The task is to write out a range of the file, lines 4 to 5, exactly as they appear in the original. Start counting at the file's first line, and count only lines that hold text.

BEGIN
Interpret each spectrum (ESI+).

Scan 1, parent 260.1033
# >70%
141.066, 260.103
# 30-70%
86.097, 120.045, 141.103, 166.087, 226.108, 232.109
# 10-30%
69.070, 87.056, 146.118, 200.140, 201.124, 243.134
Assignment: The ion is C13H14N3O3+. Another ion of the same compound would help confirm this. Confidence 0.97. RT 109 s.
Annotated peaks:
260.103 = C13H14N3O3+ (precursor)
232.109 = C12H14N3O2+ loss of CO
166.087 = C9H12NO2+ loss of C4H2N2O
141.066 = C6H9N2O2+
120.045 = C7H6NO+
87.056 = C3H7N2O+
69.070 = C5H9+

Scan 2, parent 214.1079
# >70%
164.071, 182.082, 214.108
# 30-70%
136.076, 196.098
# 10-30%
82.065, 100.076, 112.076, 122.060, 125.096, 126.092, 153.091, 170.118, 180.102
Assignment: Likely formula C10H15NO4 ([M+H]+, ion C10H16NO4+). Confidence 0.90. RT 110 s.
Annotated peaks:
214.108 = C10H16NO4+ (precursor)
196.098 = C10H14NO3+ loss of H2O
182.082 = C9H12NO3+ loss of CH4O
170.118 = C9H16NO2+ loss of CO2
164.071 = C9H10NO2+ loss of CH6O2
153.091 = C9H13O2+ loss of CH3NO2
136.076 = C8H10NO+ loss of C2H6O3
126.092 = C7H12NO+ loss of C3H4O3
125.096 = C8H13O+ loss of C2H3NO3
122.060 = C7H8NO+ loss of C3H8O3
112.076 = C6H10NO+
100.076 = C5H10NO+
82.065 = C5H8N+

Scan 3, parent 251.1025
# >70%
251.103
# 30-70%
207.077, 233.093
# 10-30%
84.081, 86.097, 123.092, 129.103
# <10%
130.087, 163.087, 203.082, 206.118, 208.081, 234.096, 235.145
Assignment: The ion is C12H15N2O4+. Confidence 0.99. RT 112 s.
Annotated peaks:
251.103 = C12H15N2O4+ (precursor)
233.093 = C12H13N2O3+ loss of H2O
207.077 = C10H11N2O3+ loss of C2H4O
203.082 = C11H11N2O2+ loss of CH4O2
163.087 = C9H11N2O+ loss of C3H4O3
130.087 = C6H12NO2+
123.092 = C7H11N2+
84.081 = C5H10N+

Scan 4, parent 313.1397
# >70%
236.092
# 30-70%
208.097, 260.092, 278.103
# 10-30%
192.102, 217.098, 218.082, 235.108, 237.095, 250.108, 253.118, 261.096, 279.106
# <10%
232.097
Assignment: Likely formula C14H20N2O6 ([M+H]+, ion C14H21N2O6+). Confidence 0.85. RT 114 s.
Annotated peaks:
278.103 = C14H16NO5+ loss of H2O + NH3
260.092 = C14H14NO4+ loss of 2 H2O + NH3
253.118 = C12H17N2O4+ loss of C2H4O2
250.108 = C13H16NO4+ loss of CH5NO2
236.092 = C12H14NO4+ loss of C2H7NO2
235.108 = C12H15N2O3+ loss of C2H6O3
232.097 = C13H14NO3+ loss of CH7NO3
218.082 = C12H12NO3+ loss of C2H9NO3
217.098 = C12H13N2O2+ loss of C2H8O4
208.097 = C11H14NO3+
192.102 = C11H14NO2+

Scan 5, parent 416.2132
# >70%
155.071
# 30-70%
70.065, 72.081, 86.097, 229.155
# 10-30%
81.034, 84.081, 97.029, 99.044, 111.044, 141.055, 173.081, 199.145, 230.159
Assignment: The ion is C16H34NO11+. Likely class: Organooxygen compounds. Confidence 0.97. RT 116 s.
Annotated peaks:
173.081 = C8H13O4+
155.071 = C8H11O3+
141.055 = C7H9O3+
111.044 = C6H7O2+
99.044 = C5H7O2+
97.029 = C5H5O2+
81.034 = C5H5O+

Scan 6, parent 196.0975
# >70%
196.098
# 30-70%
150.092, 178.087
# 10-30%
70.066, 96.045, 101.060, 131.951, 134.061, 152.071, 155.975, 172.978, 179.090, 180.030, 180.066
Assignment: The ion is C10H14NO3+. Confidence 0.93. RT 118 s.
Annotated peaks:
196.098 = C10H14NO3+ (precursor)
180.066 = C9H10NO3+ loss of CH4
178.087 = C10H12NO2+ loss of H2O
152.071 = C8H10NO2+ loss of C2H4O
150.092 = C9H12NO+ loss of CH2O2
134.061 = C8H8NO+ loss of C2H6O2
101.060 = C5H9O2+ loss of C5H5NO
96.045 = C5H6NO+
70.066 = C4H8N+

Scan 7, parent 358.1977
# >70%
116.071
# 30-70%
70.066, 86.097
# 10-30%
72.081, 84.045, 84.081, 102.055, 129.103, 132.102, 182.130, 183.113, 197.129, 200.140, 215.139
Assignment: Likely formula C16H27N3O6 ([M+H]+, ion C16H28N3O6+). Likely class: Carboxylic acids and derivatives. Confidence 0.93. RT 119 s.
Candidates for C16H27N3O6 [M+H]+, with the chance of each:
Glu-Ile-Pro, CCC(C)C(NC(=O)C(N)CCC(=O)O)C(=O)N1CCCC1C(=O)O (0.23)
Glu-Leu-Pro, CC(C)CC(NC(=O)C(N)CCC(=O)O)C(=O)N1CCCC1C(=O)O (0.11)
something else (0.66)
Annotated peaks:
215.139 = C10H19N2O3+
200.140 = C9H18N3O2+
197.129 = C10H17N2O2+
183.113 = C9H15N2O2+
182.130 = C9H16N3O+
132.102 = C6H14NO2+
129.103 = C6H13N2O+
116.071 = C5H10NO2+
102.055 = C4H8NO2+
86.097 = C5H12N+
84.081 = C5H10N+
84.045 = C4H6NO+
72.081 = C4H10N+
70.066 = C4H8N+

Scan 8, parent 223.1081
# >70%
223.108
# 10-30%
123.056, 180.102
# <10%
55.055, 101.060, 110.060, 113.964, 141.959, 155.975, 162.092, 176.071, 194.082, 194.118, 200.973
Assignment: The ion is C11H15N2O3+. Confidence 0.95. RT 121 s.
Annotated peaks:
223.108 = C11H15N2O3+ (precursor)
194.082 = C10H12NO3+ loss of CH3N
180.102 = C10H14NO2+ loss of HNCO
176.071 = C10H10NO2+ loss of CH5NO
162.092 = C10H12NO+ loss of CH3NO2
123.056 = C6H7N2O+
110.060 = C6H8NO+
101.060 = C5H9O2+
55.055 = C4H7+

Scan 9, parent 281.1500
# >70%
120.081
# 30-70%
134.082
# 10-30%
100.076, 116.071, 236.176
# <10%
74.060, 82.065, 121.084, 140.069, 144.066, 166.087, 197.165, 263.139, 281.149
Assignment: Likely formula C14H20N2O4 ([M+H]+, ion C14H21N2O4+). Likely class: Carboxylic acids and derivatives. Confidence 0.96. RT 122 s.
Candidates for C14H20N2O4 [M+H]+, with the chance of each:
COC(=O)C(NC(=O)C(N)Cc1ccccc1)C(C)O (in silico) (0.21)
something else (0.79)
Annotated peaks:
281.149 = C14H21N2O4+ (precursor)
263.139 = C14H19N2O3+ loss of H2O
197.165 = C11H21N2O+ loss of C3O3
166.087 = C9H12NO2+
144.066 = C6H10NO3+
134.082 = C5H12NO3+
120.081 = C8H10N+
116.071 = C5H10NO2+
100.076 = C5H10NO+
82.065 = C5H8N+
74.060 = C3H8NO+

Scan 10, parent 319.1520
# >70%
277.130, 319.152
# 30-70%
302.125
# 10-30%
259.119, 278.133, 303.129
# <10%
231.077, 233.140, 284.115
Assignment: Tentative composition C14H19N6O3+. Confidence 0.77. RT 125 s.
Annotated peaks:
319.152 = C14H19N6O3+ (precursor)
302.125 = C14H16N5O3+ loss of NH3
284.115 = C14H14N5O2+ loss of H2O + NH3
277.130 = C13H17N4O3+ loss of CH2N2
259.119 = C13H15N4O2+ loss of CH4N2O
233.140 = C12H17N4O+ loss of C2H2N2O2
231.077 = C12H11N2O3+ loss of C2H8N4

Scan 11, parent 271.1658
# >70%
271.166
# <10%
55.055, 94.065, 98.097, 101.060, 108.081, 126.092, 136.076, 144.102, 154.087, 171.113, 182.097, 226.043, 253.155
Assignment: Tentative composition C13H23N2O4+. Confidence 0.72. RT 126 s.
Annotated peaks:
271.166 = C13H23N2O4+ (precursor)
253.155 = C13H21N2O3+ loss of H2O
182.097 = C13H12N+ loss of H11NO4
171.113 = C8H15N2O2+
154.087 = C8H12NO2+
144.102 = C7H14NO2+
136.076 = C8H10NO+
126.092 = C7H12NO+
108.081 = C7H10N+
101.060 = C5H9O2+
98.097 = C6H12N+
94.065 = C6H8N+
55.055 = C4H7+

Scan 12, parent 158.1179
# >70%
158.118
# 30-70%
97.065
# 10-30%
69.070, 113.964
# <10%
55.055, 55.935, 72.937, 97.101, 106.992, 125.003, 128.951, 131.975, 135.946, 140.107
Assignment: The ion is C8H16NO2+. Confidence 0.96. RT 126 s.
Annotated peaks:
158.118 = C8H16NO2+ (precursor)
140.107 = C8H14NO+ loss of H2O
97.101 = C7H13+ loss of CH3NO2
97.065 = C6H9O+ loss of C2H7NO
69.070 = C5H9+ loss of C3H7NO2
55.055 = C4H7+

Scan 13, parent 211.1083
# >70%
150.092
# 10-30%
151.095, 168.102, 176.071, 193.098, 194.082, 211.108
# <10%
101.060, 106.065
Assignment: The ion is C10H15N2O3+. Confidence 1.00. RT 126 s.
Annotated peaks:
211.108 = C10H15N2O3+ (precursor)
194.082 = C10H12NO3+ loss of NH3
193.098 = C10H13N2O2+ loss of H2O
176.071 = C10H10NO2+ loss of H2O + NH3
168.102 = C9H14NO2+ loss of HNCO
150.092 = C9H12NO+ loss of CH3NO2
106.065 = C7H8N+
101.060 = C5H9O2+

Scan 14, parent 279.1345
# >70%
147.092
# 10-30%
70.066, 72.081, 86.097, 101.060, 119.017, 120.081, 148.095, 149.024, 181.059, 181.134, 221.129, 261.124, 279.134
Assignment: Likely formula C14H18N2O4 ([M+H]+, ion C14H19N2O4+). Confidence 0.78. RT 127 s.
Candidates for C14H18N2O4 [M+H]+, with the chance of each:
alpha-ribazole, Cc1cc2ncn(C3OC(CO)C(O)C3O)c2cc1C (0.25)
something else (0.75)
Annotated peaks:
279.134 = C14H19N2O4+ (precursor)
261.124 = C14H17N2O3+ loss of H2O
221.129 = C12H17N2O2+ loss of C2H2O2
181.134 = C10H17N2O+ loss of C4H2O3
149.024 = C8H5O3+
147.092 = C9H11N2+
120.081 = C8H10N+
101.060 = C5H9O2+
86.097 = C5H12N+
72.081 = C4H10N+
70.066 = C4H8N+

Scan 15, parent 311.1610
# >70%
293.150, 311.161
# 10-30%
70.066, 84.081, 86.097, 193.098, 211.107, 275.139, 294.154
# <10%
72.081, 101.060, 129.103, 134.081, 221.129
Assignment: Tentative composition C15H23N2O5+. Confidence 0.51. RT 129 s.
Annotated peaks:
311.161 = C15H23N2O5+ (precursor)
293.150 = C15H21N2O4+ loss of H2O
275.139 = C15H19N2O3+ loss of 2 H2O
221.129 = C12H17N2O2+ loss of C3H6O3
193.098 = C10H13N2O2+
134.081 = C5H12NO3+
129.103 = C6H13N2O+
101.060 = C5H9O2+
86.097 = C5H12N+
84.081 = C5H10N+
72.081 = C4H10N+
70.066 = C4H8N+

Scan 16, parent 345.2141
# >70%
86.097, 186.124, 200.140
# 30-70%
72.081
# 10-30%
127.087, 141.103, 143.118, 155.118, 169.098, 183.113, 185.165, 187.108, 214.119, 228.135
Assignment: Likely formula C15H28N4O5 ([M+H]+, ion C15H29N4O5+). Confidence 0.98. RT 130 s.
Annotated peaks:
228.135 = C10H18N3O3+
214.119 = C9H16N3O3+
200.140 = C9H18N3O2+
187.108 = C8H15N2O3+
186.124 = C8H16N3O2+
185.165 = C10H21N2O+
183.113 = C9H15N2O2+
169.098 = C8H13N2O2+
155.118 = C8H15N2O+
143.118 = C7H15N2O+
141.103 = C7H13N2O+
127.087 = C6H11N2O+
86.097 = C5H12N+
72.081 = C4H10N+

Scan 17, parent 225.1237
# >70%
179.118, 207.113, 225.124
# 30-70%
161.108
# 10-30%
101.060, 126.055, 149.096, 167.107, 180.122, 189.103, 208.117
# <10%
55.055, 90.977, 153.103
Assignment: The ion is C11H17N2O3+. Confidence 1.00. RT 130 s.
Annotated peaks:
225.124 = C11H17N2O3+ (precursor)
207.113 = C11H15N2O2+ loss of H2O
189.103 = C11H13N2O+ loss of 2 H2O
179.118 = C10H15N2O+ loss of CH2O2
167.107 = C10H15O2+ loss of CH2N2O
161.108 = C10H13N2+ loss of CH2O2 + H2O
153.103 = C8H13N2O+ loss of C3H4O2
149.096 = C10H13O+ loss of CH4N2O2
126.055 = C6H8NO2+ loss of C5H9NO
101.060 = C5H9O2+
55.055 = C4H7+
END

141.066, 260.103
# 30-70%